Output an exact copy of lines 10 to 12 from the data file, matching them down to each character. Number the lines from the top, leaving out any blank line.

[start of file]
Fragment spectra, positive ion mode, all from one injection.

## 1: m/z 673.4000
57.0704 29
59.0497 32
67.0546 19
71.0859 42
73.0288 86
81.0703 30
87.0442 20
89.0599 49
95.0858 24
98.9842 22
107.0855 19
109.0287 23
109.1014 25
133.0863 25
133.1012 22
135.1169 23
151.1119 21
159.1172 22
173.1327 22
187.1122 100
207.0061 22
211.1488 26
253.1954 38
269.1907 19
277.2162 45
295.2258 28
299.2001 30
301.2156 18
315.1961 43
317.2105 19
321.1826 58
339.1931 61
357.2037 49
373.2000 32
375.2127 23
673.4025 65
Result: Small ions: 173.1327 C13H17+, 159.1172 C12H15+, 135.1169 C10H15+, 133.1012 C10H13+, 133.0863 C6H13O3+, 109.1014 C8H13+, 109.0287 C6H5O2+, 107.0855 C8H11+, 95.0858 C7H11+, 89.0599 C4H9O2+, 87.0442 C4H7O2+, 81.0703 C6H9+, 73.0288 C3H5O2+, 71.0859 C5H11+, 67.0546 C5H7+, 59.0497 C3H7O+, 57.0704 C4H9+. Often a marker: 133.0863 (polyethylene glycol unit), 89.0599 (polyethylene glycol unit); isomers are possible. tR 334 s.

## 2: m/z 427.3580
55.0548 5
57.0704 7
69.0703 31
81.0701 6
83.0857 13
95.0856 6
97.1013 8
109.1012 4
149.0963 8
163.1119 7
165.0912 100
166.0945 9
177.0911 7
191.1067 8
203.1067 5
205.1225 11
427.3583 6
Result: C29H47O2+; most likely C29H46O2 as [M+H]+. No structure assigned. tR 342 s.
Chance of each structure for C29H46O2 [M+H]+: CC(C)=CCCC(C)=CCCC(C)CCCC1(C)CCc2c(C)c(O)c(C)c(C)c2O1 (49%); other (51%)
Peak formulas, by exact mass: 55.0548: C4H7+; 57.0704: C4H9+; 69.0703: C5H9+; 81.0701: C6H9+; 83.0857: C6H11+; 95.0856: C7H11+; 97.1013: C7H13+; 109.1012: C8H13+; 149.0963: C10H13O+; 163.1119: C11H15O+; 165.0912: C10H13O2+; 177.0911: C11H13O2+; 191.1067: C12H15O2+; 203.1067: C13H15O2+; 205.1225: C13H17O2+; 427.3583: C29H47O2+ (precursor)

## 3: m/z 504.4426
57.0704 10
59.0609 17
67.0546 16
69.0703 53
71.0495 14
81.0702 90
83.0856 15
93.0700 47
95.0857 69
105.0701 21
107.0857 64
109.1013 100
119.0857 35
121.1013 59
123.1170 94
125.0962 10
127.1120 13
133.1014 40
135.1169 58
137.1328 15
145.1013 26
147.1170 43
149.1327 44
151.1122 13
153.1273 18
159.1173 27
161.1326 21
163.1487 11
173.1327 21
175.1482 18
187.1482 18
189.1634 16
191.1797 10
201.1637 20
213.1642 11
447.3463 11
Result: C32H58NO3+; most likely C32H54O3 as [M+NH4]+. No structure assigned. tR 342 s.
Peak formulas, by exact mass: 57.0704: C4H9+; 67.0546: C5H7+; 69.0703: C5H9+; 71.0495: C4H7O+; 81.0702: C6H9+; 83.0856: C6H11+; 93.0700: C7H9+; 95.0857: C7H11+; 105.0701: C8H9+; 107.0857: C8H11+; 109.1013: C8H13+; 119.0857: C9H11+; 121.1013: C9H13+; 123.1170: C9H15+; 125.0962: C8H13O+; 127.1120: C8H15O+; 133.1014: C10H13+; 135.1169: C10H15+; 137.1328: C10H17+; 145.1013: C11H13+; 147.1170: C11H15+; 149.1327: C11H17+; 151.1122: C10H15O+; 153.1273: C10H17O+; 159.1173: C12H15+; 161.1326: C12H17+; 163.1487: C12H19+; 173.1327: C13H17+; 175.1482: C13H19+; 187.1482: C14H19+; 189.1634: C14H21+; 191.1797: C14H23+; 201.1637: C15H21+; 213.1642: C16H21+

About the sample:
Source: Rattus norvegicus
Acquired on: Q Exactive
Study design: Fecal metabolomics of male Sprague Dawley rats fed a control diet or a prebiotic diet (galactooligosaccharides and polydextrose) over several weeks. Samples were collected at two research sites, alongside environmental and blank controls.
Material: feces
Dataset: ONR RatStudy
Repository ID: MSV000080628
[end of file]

89.0599 49
95.0858 24
98.9842 22